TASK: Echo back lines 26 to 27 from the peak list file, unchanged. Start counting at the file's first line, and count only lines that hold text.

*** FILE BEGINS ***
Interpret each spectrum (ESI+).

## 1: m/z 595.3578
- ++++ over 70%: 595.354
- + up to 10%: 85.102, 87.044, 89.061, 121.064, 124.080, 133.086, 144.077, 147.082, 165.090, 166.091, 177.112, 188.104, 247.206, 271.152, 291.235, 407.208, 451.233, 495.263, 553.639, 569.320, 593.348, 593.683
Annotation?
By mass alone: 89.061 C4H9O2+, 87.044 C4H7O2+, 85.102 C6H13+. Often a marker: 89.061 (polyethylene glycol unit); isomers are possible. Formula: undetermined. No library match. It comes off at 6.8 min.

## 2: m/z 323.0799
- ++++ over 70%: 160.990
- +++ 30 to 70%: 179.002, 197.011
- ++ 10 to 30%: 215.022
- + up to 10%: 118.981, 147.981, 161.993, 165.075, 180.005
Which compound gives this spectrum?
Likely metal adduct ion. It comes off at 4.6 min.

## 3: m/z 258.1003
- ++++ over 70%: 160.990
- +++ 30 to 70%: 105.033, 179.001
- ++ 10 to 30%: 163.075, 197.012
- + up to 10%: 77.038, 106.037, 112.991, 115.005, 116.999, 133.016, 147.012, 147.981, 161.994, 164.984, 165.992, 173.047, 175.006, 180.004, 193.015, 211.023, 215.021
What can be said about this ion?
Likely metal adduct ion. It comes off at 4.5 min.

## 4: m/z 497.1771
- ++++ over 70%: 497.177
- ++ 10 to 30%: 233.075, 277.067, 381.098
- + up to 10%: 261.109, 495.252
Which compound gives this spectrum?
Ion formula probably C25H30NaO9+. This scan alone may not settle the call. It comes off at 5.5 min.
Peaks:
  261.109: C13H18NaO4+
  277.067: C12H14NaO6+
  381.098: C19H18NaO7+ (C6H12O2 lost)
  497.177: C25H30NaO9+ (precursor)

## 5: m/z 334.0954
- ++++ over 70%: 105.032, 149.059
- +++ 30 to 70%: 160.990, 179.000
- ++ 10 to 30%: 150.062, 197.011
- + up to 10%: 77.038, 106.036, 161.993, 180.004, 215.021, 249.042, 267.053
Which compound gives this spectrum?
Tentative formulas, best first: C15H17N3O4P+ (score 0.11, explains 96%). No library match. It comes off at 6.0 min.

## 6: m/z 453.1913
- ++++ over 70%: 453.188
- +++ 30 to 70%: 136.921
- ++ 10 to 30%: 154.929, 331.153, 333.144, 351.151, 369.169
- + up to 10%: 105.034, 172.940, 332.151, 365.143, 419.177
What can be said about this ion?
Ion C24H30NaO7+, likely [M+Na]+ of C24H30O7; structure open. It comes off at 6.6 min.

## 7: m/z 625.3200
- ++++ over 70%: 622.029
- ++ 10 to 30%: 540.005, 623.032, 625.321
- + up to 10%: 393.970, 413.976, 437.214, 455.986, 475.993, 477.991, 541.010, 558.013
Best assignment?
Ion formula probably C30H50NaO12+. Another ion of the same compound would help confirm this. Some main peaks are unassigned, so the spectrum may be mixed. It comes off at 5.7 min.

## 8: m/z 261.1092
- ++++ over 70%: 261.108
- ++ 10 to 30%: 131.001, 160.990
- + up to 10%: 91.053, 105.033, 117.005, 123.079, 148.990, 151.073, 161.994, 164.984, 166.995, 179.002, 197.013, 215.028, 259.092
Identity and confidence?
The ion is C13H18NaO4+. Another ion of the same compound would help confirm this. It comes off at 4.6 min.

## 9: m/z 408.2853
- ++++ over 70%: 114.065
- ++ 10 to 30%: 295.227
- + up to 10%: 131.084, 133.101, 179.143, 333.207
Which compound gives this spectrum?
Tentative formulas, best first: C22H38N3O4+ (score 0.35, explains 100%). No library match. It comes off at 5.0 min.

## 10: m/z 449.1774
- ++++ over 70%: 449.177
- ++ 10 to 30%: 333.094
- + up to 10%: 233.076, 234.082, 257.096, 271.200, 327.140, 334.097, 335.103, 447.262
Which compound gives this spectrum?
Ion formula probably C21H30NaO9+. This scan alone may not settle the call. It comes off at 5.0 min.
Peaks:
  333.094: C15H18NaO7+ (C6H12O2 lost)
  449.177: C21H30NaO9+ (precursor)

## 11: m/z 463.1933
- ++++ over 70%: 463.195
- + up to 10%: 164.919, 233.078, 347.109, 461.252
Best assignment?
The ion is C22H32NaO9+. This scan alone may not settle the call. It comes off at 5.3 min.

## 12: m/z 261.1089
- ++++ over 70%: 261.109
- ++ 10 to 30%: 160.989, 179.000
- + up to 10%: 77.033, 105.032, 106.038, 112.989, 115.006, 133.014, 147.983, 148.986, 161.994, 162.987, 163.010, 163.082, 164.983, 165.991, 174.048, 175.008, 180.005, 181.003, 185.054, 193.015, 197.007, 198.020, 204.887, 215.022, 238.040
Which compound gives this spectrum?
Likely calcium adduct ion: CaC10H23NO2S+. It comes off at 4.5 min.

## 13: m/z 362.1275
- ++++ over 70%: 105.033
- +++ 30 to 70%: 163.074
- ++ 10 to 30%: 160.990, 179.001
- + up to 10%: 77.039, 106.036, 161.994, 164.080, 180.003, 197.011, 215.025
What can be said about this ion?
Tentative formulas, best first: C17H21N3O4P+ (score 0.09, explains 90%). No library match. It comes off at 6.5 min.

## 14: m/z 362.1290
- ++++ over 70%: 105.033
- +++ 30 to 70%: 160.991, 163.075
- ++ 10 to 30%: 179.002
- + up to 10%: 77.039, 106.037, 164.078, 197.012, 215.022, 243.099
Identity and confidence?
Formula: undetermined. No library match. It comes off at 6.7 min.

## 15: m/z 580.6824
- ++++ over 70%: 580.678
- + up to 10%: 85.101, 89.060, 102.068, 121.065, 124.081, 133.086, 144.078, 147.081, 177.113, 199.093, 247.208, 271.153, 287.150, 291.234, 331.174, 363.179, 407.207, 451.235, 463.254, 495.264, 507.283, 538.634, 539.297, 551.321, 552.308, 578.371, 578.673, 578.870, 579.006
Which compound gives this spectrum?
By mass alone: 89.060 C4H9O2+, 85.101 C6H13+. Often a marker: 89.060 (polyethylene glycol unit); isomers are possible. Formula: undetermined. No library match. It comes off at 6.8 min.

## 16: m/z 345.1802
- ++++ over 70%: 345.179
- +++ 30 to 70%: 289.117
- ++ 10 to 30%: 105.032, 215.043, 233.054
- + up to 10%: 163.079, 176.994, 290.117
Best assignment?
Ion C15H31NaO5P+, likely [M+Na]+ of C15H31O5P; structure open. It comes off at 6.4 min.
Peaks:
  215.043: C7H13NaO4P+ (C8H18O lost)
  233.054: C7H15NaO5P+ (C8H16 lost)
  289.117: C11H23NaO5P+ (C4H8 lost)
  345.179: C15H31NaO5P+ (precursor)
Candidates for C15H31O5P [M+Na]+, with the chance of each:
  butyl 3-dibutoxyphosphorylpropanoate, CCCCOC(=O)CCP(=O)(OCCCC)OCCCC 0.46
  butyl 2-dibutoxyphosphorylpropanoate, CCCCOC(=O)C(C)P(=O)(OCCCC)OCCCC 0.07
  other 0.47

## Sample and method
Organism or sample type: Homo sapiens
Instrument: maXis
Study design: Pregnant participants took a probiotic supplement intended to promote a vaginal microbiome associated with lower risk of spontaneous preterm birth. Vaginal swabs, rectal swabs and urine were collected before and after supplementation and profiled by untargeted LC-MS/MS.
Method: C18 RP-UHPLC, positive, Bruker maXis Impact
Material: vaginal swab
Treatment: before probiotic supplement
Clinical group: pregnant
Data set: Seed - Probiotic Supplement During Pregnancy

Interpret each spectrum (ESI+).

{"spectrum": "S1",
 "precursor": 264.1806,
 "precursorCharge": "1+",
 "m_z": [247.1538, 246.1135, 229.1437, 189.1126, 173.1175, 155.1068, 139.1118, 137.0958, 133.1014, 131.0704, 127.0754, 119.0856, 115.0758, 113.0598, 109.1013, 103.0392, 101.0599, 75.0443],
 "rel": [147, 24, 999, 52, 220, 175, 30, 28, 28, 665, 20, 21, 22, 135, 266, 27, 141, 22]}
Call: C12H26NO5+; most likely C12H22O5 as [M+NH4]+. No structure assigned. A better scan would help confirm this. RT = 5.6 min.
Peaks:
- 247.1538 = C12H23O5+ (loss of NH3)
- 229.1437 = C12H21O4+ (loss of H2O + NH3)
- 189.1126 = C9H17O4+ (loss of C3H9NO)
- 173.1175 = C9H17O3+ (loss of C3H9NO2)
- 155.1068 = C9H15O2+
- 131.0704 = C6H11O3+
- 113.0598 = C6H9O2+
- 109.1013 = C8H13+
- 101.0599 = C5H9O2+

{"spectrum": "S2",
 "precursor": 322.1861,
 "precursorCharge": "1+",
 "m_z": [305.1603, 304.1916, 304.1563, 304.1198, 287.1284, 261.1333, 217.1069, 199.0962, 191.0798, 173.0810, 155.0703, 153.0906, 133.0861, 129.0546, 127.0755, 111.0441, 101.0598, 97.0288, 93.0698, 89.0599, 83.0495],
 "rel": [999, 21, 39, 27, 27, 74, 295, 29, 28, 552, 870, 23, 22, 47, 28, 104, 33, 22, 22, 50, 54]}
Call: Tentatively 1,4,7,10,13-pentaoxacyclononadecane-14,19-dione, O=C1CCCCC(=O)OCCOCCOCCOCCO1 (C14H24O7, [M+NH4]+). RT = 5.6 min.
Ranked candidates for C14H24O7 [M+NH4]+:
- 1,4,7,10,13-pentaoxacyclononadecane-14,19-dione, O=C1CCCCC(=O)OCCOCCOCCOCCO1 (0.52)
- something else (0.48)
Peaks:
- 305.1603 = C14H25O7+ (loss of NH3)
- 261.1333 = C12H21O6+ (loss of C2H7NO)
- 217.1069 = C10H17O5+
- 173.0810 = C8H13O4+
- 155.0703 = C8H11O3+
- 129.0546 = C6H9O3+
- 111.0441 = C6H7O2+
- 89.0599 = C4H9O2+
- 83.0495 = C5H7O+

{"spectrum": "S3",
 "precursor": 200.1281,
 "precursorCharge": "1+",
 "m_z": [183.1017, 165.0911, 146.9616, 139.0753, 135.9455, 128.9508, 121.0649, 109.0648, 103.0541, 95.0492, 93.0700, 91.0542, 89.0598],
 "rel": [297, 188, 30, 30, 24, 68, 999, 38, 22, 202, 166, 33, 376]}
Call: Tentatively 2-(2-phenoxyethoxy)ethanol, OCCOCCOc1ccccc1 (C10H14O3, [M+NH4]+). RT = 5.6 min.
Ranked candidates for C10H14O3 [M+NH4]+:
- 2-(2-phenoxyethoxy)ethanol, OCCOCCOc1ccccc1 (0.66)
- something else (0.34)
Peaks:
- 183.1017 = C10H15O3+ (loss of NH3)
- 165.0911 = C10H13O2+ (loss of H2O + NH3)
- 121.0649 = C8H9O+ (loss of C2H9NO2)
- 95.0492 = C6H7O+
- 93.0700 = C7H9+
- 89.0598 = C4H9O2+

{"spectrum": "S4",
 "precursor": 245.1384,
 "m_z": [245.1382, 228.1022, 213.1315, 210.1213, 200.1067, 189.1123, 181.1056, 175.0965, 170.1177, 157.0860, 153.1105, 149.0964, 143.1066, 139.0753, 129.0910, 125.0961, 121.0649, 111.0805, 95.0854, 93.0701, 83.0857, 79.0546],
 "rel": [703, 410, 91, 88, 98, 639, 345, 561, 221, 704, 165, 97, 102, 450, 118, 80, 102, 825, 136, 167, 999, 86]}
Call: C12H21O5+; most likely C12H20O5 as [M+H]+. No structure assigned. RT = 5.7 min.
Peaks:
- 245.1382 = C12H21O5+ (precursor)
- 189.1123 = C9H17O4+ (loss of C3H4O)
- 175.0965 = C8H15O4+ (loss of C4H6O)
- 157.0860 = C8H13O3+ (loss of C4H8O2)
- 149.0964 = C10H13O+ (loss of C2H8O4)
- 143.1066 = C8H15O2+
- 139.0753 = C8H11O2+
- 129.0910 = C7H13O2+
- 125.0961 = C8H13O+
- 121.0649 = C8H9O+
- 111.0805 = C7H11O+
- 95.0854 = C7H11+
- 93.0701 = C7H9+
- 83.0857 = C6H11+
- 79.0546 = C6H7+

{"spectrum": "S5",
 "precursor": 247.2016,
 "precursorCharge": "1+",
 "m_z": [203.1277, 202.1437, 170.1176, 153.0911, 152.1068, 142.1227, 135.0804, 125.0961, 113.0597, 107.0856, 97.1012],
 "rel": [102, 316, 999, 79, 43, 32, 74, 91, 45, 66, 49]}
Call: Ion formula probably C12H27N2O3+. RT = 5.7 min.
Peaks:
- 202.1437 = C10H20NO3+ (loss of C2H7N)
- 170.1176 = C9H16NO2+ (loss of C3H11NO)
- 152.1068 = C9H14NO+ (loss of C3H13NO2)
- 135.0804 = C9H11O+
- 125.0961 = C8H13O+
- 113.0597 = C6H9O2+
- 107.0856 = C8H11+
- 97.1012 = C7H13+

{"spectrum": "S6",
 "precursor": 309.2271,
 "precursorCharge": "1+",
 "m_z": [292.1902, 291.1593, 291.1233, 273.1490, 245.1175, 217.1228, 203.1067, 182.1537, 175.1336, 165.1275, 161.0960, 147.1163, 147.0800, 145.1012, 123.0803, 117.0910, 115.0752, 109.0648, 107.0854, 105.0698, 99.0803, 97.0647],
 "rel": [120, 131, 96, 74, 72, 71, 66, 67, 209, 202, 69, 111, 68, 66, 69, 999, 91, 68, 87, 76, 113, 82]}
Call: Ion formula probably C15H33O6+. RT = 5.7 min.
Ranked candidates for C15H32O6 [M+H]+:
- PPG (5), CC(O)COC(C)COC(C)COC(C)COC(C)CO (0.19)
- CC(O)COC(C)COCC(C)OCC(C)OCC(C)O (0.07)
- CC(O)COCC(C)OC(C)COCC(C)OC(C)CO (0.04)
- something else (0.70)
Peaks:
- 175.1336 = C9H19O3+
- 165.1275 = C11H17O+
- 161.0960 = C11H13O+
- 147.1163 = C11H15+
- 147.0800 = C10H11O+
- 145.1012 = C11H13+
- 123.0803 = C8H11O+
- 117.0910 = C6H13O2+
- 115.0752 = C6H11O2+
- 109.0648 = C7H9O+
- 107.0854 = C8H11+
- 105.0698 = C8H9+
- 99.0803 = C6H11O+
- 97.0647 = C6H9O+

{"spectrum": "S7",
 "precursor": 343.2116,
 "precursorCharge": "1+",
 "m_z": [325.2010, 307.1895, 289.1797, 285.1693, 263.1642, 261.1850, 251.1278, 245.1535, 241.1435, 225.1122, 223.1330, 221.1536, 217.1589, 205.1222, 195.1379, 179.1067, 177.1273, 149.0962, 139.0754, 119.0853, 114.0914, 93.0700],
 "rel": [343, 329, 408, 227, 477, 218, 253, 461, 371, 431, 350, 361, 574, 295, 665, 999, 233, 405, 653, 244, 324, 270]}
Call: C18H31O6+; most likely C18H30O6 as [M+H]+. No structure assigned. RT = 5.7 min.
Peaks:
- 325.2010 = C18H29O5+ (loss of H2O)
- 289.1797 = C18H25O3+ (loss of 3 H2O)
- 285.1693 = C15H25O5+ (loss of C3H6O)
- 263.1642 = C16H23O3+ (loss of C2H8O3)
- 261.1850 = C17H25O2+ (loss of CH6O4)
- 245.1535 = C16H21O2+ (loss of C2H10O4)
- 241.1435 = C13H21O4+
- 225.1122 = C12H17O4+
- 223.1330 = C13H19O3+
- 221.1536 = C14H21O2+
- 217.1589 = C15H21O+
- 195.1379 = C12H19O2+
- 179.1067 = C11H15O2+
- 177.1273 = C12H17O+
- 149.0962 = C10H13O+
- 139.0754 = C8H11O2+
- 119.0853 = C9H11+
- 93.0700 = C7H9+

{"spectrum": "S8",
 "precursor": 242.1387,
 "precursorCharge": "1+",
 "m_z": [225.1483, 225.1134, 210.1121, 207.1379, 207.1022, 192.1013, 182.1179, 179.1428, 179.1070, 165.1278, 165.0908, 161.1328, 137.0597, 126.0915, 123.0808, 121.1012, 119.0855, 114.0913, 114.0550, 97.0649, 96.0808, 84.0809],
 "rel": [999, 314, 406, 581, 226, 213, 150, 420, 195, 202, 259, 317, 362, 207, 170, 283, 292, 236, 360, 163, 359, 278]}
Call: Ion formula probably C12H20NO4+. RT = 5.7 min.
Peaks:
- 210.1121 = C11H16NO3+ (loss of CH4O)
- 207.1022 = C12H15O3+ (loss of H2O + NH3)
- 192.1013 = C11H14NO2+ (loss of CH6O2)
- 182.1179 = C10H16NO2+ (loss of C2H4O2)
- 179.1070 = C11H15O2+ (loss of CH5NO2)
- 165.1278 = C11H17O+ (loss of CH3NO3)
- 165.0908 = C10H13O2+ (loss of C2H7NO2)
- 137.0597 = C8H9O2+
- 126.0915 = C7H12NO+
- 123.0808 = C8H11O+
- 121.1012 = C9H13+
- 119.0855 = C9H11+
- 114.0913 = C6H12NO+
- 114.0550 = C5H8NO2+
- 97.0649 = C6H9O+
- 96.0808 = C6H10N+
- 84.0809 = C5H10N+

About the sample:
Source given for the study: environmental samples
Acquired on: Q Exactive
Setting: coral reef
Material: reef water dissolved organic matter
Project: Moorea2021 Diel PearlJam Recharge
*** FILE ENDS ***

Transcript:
Ion formula probably C25H30NaO9+. This scan alone may not settle the call. It comes off at 5.5 min.
Peaks: